As negotiations between the EU and UK under the Specialised Committee on Fisheries got underway on 20 July, green NGO Oceana issued a call for ‘an end to the overfishing of severely overexploited fish stocks’ in European waters.

The new committee provides a forum for discussion and agreement on fisheries management, to prepare the annual consultations through which fishing opportunities for 2022 will be decided.

Claiming that recent data published by ICES highlights ‘the critical status of a number of key fish stocks’, Oceana is urging the UK and EU to ‘agree on management strategies that will result in all stocks recovering and reaching healthy levels’.

Melissa Moore, head of UK policy at Oceana, said: “Only 43% of fish stocks shared between the UK and the EU are fished at sustainable levels. It is unacceptable that the rest of the stocks are either subject to overfishing, with stocks of important species like cod, herring and whiting at critically low levels, or else their status is simply unknown.

“For fish stocks to rebound, negotiating parties must be guided by the science. Doing otherwise will guarantee further destruction of the marine environment, deplete fish populations, and weaken resilience to climate change.”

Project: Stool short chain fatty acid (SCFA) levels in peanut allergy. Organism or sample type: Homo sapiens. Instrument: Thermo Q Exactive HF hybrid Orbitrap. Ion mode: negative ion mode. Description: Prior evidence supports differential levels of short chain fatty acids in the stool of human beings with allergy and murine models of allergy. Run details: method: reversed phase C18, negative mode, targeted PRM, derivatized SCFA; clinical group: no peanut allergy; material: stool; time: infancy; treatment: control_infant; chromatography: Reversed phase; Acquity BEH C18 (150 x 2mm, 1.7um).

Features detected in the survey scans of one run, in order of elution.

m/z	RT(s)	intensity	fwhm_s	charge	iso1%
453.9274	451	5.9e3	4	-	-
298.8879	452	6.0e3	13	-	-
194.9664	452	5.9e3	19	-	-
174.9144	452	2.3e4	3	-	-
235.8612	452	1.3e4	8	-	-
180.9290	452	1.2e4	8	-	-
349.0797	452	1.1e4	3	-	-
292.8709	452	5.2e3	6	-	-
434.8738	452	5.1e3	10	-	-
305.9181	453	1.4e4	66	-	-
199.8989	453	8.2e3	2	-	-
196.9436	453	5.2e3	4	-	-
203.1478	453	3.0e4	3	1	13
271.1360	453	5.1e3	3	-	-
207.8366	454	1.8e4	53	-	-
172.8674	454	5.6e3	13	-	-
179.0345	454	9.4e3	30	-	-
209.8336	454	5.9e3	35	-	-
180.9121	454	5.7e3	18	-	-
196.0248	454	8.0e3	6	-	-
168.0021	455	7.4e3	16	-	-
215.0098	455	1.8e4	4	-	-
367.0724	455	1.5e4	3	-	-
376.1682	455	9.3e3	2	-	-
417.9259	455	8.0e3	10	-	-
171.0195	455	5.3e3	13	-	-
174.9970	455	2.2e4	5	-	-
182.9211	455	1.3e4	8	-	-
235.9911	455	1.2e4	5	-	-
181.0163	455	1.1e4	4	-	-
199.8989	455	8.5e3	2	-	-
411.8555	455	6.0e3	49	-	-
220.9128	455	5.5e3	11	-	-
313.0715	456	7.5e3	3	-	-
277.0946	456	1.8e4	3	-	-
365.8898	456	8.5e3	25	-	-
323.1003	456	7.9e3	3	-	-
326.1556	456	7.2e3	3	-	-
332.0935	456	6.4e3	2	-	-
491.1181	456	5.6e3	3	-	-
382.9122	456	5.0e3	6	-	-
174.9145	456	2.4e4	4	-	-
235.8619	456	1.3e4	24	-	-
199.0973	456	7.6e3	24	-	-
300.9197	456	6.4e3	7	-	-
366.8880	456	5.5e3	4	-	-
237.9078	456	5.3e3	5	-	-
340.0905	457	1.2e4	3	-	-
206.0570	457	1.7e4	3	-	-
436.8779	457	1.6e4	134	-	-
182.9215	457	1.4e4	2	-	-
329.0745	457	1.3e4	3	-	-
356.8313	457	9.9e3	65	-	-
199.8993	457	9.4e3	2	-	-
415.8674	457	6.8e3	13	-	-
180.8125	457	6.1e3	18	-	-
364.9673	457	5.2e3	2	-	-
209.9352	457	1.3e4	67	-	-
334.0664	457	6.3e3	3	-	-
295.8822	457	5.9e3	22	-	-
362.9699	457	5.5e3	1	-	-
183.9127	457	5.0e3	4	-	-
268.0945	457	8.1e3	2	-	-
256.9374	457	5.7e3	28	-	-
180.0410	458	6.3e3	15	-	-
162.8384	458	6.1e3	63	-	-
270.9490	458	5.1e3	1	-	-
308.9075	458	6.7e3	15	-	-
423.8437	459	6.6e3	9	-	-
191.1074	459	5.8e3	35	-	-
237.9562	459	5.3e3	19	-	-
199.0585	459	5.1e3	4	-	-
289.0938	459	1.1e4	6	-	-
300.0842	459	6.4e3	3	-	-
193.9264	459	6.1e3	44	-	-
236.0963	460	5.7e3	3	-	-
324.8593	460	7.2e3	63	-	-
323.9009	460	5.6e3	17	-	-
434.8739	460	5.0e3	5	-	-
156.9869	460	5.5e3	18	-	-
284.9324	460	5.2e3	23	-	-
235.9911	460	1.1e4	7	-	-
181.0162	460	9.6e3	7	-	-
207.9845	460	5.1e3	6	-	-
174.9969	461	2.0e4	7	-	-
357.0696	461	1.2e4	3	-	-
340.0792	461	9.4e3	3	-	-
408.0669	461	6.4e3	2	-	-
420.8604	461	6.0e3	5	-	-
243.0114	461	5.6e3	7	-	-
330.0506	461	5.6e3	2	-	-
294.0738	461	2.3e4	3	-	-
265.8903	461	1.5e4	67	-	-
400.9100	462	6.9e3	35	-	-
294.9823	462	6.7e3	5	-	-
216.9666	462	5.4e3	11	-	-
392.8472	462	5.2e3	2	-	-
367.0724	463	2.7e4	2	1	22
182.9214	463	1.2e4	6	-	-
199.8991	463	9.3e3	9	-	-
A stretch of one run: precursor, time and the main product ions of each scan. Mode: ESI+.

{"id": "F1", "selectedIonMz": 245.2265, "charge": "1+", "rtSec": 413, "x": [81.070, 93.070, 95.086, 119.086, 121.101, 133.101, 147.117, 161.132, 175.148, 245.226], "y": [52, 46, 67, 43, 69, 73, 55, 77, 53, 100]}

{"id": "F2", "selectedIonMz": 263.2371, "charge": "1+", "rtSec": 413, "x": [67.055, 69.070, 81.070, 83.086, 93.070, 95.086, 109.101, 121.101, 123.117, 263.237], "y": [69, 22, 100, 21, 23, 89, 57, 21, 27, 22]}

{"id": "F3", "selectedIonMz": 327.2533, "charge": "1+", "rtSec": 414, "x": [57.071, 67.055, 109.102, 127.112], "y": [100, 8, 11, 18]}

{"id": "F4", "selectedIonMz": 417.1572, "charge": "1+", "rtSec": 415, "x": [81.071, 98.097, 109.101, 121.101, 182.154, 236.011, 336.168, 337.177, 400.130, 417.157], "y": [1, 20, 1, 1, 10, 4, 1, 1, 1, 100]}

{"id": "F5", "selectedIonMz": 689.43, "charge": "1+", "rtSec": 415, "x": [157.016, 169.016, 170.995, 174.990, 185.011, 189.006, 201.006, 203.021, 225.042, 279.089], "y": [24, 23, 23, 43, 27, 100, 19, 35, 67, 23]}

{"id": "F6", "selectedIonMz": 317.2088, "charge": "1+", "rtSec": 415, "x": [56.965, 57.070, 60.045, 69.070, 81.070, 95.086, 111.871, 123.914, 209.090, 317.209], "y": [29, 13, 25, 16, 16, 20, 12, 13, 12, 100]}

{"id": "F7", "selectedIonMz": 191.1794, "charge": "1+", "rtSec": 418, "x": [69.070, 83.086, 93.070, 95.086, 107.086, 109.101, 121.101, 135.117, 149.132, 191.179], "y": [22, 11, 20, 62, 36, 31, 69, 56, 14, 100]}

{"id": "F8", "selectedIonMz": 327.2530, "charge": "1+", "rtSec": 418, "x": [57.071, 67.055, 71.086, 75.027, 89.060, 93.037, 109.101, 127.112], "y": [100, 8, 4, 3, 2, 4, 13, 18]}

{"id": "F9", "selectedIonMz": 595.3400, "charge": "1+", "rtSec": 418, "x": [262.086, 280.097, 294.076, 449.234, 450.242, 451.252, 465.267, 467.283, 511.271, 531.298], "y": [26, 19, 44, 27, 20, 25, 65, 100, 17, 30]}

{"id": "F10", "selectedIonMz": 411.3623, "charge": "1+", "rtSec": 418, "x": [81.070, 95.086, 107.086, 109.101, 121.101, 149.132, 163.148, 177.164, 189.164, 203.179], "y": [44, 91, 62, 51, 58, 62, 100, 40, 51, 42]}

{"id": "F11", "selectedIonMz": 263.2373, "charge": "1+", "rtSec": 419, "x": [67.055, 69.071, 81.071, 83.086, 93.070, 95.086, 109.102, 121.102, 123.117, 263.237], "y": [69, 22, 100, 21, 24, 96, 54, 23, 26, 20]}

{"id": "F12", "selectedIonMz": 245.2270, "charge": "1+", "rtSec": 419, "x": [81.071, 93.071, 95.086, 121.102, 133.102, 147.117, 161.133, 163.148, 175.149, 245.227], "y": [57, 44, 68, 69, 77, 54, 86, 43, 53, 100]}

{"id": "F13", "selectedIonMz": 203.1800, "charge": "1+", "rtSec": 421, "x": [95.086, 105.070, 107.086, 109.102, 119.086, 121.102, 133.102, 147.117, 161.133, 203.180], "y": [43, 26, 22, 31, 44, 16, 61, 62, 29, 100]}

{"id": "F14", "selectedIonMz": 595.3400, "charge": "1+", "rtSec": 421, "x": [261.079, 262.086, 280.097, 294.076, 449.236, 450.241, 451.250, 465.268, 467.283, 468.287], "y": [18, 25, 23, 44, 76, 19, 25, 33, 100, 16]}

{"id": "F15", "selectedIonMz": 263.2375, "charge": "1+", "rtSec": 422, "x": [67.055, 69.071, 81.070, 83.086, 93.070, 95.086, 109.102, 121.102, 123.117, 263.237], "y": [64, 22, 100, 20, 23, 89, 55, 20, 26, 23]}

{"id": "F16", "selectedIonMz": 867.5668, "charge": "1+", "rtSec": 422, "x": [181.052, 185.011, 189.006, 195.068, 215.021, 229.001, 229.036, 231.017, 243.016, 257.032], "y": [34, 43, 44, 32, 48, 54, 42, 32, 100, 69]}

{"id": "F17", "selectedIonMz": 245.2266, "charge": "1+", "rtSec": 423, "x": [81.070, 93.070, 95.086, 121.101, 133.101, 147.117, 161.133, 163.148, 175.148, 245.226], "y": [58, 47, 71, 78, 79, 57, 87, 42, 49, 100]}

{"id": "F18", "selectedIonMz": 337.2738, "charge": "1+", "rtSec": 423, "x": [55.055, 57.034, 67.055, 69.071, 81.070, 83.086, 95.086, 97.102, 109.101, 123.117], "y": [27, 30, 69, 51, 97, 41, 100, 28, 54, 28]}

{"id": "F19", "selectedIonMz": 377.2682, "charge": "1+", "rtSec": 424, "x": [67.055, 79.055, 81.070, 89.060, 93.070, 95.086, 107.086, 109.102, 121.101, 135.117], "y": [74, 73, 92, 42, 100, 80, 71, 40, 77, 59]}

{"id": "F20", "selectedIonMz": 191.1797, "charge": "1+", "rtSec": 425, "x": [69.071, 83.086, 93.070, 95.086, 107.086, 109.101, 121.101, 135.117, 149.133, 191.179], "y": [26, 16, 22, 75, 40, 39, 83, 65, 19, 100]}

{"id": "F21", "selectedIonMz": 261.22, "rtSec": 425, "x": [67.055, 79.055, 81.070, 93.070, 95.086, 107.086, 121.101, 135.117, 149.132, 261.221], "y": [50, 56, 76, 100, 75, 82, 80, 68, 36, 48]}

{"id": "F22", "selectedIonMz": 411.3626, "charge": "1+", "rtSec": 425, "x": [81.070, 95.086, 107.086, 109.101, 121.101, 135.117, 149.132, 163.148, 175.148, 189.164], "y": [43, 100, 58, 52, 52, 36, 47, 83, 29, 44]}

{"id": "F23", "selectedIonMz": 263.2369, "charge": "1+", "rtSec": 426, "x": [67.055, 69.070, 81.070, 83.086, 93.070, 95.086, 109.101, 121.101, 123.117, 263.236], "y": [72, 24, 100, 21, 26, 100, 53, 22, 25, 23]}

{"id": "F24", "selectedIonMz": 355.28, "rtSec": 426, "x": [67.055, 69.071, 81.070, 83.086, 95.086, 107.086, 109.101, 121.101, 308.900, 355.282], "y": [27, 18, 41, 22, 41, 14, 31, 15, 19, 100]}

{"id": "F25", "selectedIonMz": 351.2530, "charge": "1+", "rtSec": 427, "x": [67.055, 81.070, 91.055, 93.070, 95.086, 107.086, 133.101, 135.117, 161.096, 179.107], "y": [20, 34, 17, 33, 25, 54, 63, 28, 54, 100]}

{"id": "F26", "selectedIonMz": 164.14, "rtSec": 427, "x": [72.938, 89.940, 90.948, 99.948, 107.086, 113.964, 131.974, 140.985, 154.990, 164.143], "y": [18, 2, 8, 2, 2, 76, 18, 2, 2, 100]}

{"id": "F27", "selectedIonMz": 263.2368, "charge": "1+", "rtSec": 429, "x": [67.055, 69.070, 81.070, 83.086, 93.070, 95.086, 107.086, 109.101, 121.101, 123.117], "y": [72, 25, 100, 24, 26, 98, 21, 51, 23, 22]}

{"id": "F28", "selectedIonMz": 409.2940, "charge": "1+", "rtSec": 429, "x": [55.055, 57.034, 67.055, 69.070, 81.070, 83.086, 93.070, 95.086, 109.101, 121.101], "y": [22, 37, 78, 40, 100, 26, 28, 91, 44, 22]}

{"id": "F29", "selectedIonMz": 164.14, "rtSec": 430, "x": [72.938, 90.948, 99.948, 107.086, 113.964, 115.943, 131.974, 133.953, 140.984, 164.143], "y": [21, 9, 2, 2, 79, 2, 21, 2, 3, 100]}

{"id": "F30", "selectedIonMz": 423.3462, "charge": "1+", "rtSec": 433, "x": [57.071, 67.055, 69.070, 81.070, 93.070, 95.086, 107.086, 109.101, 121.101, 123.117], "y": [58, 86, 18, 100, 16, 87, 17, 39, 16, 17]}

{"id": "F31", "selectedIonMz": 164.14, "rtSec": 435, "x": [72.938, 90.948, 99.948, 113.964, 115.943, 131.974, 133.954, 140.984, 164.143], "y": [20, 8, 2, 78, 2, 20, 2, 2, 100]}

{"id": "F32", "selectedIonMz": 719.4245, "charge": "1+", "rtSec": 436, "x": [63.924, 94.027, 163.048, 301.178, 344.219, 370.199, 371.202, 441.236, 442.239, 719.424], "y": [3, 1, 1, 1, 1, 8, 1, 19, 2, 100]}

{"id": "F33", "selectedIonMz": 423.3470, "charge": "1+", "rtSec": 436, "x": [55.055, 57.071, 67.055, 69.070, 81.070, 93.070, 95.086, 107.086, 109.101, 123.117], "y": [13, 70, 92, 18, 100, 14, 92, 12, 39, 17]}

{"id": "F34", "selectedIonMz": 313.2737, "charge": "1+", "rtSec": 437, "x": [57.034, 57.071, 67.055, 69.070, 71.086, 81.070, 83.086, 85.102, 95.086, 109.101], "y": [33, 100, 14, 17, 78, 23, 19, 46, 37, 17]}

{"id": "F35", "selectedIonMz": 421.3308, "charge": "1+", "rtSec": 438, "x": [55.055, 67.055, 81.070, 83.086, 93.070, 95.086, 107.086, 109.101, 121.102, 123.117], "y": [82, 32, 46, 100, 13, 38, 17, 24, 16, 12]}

“In June, the EU and the UK reached their first post-Brexit annual agreement concerning their shared fish populations, under the conditions established in the Trade and Co-operation Agreement,” said Javier Lopez, Oceana’s campaign director for sustainable fisheries in Europe.

“At a critical moment for ocean biodiversity and the climate, it is incumbent upon the EU and the UK to agree on effective management strategies that put an end to overfishing in their waters and ensure the sustainable exploitation of shared stocks.”

Oceana highlighted its ‘three priority areas’ for agreement between the UK and the EU:

  • Multi-year management strategies must be agreed for severely overexploited fish stocks, with clear recovery targets and timeframes to achieve them
  • When setting TACs for mixed fisheries, decision- makers should agree to prioritise the sustainable exploitation of the most vulnerable fish stocks
  • Multi-year strategies should be agreed for the conservation and management of non-quota stocks. Data collection and scientific assessments for these stocks should be significantly improved to ensure that they are fished sustainably.

This story was taken from the latest issue of Fishing News. For more up-to-date and in-depth reports on the UK and Irish commercial fishing sector, subscribe to Fishing News here or buy the latest single issue for just £3.30 here.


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